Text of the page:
Recognitions:
Gold Member

## Mass causes space time curvature

Here is a nice discussion of relativity...
and some comments on curvature here:
http://math.ucr.edu/home/baez/einstein/node2.html

Recognitions:
 Quote by shounakbhatta The bigger the of the mass, the bigger the dent(curve) in the space time.
No. The metric for a non-rotating spherical body is a function of mass ONLY. If you go the same distance from center of the object with a fixed mass, you will find exactly the same curvature of space-time regardless of how dense the object is.

If the Sun was to be replaced by black hole of equal mass right now, all of the planets would keep on moving in exactly the same trajectories. In terms of gravity, we wouldn't notice the difference.

Like people have said, you shouldn't take the analogy with object on an elastic surface too literally.

Recognitions:
 Quote by K^2 No. The metric for a non-rotating spherical body is a function of mass ONLY. If you go the same distance from center of the object with a fixed mass, you will find exactly the same curvature of space-time regardless of how dense the object is.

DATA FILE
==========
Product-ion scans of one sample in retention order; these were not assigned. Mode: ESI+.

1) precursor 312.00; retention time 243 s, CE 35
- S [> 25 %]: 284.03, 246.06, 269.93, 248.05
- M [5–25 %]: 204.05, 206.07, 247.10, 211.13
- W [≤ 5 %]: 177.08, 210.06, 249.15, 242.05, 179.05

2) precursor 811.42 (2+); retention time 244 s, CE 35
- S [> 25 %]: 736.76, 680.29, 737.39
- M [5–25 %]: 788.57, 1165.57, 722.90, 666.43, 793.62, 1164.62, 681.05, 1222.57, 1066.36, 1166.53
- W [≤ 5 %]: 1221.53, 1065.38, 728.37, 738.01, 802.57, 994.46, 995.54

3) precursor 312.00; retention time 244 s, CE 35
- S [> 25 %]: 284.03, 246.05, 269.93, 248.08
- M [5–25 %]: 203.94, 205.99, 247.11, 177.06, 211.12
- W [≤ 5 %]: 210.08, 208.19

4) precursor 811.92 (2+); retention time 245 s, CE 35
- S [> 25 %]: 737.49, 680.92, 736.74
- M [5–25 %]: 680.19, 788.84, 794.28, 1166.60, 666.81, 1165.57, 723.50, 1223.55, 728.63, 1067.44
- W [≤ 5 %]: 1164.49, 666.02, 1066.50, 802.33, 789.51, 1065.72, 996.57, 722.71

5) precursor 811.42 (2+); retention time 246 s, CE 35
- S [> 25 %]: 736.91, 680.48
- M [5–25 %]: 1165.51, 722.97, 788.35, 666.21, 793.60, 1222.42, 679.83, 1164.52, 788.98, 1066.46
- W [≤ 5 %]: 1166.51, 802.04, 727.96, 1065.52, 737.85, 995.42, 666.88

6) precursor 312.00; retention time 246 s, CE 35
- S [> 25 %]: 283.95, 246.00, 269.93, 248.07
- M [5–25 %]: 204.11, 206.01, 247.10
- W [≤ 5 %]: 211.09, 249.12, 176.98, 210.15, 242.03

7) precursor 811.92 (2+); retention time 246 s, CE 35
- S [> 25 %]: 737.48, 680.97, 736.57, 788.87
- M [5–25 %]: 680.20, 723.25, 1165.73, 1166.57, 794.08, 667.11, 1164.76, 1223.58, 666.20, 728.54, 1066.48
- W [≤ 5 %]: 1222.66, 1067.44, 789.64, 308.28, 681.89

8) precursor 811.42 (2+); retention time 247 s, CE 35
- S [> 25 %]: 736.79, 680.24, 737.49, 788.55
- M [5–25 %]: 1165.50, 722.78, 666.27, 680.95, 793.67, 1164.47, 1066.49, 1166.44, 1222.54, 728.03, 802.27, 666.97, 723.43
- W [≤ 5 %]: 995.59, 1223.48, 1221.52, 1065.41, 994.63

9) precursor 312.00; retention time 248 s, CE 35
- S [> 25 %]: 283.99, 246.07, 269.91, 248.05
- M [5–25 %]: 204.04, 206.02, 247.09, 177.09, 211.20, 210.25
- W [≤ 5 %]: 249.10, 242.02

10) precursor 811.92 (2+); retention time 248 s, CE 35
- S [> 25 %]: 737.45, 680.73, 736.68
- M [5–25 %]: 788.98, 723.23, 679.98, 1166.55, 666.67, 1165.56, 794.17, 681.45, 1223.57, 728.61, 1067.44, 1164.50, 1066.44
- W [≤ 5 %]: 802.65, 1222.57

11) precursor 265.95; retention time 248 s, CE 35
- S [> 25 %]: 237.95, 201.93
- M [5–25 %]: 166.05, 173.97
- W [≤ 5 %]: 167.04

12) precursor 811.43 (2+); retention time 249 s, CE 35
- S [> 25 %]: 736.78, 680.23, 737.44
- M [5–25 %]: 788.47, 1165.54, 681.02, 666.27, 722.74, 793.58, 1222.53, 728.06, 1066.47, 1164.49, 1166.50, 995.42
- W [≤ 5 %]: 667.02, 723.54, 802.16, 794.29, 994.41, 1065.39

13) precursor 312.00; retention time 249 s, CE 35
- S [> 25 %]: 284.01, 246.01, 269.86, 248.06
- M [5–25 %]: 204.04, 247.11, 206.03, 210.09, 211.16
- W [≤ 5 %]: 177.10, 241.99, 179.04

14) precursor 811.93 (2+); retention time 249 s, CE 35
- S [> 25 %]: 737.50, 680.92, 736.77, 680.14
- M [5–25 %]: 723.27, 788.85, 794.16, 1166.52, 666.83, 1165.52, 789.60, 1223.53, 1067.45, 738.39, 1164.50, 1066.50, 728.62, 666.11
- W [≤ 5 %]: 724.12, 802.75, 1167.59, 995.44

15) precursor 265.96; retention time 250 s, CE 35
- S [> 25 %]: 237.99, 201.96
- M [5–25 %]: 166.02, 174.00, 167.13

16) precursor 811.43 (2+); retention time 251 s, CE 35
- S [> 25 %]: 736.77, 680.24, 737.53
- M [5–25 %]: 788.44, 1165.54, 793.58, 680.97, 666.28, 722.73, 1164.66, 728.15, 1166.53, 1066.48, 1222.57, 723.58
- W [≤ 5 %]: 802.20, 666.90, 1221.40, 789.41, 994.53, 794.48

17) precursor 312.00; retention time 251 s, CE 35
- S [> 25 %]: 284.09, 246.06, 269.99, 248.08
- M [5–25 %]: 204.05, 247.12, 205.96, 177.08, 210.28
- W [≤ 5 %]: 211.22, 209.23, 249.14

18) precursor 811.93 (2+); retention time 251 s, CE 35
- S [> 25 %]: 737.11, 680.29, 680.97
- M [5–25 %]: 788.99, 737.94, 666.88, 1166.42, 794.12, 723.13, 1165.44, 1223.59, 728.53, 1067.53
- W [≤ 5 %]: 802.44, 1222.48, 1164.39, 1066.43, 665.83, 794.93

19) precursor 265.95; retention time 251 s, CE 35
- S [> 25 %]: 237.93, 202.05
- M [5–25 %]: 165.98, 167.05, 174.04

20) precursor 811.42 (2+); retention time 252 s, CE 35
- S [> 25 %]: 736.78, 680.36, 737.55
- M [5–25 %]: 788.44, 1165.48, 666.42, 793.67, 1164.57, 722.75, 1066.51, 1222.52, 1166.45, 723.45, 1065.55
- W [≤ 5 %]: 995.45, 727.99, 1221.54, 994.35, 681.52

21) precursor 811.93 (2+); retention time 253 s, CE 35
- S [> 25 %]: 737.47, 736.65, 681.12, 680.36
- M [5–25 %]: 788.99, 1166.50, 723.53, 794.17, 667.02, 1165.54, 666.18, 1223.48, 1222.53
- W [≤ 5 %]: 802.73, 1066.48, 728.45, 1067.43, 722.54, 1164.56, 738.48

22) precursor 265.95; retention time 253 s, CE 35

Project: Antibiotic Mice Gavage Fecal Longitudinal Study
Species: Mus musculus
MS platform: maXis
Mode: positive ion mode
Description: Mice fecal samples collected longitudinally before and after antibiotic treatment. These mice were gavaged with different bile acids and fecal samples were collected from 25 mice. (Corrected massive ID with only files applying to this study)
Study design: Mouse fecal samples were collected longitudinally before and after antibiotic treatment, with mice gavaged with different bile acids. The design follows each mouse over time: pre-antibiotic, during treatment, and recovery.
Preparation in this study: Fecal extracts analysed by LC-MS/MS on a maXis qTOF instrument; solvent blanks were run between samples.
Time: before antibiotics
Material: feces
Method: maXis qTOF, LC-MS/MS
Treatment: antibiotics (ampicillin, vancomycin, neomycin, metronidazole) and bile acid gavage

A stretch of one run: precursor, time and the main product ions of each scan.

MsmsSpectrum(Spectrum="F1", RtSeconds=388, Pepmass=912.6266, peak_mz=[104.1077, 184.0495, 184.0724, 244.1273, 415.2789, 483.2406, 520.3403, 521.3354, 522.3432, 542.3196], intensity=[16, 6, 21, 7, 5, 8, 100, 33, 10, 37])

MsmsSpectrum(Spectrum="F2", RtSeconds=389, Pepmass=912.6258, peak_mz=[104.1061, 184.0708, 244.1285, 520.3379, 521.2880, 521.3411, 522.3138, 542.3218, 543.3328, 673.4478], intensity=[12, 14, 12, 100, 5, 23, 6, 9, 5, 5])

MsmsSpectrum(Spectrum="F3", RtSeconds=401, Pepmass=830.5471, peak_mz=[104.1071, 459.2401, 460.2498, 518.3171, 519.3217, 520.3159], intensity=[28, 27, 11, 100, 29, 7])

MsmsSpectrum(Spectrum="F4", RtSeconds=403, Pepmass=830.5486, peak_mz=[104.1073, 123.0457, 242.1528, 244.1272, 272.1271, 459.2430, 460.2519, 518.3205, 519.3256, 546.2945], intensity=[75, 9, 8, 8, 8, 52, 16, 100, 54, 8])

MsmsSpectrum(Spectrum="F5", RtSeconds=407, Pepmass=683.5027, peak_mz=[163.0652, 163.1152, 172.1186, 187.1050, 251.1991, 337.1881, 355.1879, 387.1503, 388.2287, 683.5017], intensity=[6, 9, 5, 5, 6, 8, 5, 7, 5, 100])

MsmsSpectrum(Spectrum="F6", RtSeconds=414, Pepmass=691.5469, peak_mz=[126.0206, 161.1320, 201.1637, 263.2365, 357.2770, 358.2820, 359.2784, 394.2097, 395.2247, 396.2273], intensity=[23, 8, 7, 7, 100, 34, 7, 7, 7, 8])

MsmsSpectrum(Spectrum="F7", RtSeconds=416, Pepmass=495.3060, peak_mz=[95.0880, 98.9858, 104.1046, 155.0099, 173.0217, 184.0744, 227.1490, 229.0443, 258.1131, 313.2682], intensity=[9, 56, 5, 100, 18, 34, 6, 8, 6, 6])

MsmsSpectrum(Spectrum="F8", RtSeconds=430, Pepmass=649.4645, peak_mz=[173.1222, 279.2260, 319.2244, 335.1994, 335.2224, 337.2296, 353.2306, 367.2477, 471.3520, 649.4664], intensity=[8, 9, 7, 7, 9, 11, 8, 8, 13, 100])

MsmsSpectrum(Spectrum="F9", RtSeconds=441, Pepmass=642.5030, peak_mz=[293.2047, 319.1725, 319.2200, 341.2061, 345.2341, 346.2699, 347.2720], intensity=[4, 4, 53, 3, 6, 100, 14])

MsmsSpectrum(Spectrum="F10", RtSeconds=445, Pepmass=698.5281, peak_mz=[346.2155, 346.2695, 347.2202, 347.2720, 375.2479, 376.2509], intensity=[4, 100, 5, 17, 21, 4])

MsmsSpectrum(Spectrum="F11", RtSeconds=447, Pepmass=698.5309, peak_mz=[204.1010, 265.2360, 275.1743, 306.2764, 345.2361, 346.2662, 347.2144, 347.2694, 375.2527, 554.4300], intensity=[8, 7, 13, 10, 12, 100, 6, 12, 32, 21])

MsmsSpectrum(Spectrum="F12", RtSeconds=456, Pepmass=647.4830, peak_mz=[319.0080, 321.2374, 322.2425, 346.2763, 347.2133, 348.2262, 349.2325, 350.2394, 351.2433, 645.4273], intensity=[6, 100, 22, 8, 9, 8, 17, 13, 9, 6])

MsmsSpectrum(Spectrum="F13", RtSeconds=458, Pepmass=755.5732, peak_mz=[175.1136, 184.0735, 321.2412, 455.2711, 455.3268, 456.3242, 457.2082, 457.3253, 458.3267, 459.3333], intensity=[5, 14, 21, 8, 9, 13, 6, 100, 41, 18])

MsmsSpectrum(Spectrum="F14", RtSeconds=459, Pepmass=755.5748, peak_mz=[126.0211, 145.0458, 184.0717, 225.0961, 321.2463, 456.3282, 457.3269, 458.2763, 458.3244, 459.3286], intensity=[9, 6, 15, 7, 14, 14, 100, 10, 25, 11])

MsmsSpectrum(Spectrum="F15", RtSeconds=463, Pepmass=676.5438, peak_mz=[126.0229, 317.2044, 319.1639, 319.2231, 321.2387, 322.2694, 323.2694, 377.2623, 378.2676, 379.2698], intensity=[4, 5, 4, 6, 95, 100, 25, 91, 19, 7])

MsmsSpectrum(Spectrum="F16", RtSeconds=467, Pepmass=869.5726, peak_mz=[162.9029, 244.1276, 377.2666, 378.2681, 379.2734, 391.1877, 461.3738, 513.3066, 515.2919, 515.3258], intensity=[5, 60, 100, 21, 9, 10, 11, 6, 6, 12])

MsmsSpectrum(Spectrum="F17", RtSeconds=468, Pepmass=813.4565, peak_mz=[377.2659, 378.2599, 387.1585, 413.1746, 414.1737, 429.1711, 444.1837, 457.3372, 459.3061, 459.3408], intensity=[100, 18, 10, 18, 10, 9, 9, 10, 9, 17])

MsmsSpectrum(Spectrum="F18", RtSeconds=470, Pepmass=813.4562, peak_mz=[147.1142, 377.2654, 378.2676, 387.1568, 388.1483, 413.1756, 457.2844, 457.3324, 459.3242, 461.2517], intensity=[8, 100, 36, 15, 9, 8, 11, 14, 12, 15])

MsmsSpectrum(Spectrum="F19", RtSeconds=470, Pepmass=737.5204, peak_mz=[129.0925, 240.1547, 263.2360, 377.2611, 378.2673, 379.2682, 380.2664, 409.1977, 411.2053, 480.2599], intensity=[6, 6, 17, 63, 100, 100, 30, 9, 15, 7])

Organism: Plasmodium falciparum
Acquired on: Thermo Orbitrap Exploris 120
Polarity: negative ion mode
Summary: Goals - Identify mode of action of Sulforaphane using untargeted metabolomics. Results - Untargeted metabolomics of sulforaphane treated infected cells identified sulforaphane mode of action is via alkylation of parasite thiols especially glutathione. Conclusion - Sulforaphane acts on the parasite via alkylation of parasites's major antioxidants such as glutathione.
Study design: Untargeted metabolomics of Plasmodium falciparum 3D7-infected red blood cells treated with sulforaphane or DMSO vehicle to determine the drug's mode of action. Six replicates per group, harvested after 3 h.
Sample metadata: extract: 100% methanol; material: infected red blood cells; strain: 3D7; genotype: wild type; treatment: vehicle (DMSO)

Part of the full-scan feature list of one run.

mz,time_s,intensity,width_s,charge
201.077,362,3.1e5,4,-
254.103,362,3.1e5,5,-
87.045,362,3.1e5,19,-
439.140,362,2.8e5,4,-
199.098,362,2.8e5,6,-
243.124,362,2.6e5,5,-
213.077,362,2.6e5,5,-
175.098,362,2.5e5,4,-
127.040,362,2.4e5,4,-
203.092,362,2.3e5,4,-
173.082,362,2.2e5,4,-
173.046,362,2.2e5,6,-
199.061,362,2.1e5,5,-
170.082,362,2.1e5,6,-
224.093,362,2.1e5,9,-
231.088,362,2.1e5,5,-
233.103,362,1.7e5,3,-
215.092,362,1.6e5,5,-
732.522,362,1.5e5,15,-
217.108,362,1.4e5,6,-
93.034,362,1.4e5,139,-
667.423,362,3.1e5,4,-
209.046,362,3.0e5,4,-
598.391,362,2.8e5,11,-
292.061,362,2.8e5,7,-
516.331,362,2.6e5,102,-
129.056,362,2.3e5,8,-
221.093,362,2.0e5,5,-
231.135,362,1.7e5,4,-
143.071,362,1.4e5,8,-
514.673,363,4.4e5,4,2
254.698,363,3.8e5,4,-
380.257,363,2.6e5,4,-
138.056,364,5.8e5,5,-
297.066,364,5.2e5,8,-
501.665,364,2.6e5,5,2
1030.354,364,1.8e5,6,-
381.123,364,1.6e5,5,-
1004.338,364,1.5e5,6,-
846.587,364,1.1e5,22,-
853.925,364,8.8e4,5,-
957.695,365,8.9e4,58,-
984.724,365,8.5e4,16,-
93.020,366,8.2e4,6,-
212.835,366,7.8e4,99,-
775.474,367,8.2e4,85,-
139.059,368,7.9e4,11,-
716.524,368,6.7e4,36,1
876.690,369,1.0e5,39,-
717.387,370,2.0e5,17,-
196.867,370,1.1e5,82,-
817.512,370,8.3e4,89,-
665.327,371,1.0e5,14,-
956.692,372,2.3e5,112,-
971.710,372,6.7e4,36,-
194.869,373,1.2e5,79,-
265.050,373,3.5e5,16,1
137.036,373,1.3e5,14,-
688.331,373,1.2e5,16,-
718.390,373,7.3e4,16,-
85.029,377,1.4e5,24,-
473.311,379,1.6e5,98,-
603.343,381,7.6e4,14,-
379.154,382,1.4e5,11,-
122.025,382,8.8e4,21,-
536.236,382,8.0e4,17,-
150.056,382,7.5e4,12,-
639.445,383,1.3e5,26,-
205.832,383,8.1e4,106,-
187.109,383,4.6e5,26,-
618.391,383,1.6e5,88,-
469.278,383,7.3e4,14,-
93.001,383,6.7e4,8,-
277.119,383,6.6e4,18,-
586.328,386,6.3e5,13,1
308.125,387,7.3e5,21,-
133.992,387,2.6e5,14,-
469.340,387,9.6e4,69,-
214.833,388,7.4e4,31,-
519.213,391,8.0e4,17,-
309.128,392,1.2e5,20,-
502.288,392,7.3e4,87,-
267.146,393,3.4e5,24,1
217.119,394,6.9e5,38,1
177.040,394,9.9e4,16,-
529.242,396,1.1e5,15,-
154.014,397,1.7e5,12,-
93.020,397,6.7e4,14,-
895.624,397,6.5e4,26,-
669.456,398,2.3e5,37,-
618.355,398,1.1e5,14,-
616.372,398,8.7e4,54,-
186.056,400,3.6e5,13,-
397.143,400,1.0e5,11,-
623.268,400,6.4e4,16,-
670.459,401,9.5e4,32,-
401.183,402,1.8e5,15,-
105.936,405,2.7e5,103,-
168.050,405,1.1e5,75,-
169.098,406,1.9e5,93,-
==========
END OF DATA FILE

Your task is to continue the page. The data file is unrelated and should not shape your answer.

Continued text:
Although if the object is denser, you can move closer to the center of mass while while still remaining outside the surface of the object where the vacuum solution is valid. Thus you can experience stronger gravitational and tidal forces and more curvature; this increase is probably what shounakbhatta was getting at when he spoke of a "bigger dent".

Which just goes to show....
 Like people have said, you shouldn't take the analogy with object on an elastic surface too literally.

Recognitions:
 Quote by Nugatory Thus you can experience stronger gravitational and tidal forces and more curvature; this increase is probably what shounakbhatta was getting at when he spoke of a "bigger dent".
If that's what he was looking for, then yes. But it sounded like he expected same curvature at the surface, but further out as object size increases, which isn't correct.
 Is the interior of a hollow sphere Ric=0?

Recognitions:
 Quote by bahamagreen Is the interior of a hollow sphere Ric=0?
Yeah, vacuum is always Ricci-flat.
 Would we say the interior of a hollow sphere is a case where mass causes space time non-curvature... in so far as additional regional curvatures will still be present within the sphere, but the sphere's regional curvature will contain a "flat spot"?
 Recognitions: Science Advisor It's actually completely flat. The only spherically symmetric solution that is Ricci-flat and doesn't have mass at the center singularity will be flat. The interior will be time-dilated compared to exterior, but otherwise, identical to Minkowski space-time.